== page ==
Tag Archives: Barb & J.C. Hendee

Review of Rebel Fay – Book 5 of Saga of the Noble Dead by Barb & J.C. Hendee


Inevitably, there was a certain amount of floundering in the opening pages of this book as it was the fifth in a six-book series and I hadn’t read any of the previous volumes. I nearly didn’t persist, but the character of Chap attracted my attention and I persevered. I’m glad I did.

rebelfayHalf-elven Leesil burns with the need to rescue his mother, an alleged traitor, now held captive by elven assassins. But his obsession will endanger him and his friends, as they cross the mountains in the dead of winter, to a land known for its eerie beauty and hatred of humanity. For all of them the journey will raise more questions than answers.

Magiere, part-human, part-vampire, is plagued by visions of humanity’s ancient enemy. But which side is she destined to serve? And Chap, their canine guardian, faces a new fear. He united Magiere and Leesil for his kin, their goal being the creation of an alliance against the forces of dark magics. But now this alliance is under threat, why have the Fay abandoned him?

Yep. It is a high fantasy quest set in a secondary world peopled with elves, vampires and humans with a small band of plucky adventurers who find themselves beset on every side… But before you roll your eyes and yawn that you’ve read a bunch of books like this before – just hear me out. This isn’t some lazy, formulaic read. The Hendees (a husband and wife team, in case you hadn’t already figured it out) have taken the classic dark fantasy template and used it in interesting and inventive ways. I won’t try to pretend that their world or plotting is exceptionally original – it isn’t. What lifts this book is the depth and sophistication of the interaction between the characters.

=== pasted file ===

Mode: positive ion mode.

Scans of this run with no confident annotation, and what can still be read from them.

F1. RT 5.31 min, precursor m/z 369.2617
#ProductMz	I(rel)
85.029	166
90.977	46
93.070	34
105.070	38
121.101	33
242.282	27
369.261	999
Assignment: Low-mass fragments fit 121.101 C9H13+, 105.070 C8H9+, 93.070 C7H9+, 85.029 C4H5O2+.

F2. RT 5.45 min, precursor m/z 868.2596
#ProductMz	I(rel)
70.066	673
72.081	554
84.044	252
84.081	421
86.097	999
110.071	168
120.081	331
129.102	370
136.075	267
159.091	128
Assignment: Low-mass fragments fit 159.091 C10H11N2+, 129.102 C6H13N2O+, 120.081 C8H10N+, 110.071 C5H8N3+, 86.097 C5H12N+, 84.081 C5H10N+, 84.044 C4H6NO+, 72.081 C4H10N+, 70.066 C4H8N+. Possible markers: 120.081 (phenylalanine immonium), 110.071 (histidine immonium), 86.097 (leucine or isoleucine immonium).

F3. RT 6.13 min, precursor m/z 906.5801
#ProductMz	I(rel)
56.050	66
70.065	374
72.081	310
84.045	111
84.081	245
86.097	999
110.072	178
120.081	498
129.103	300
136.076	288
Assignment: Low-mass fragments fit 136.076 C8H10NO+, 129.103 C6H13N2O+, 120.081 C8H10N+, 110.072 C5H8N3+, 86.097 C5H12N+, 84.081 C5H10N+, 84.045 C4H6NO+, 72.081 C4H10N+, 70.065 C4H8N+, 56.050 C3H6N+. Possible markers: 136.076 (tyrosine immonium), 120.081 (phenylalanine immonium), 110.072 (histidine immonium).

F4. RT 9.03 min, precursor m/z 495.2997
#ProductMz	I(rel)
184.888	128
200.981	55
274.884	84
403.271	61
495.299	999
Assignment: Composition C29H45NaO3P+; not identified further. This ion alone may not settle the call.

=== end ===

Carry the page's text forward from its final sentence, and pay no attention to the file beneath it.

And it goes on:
I’ve read plenty of books where the main protagonist(s) are outsiders, either by birth or talent. I’m sure you have, too. They are a staple of this genre. However, I’ve rarely felt the force and consequences of that ‘otherness’ with such poignancy. Leesil is obsessed with rescuing his mother and drags his companions along in a headlong rush to find her. Chap, who is the other main stalwart of this slice of the story, is equally convinced that he is doing the right thing.
However, as the tribulations of their hard journey pile up, both of these main characters’ efforts to find somewhere they truly fit draw the reader right into the story. It was moving to watch Leesil struggle to say the most basic phrase in his mother tongue. Chap’s realisation that he has been used as a tool by his kin packs a real emotional punch.

The Hendees are skilful writers. The world is extremely well depicted, the action rolls forward with plenty of pace and each character leaps off the page with enjoyable complexity.

Any niggles? Well, the running sub-plot involving Chane and Westiel never fully integrated with the main protagonists and although we were given snippets about their previous interaction with Chap and Leesil, it being Book 5, I never fully fathomed what had gone on. By halfway through the book I was skipping the ‘Chane chunks’. If I’d read the series in the correct order, no doubt it would have all made sense. But, like many readers, I didn’t. The book wouldn’t have suffered if those bits had been omitted and written as a separate main story in the following volume, which presumably will tie the rest of the story together. Or the Hendees could consider adding a ‘Story So Far’ section at the start of each volume.
That grizzle apart, I found this book a thoroughly engrossing, enjoyable read and am now searching out the rest of the series.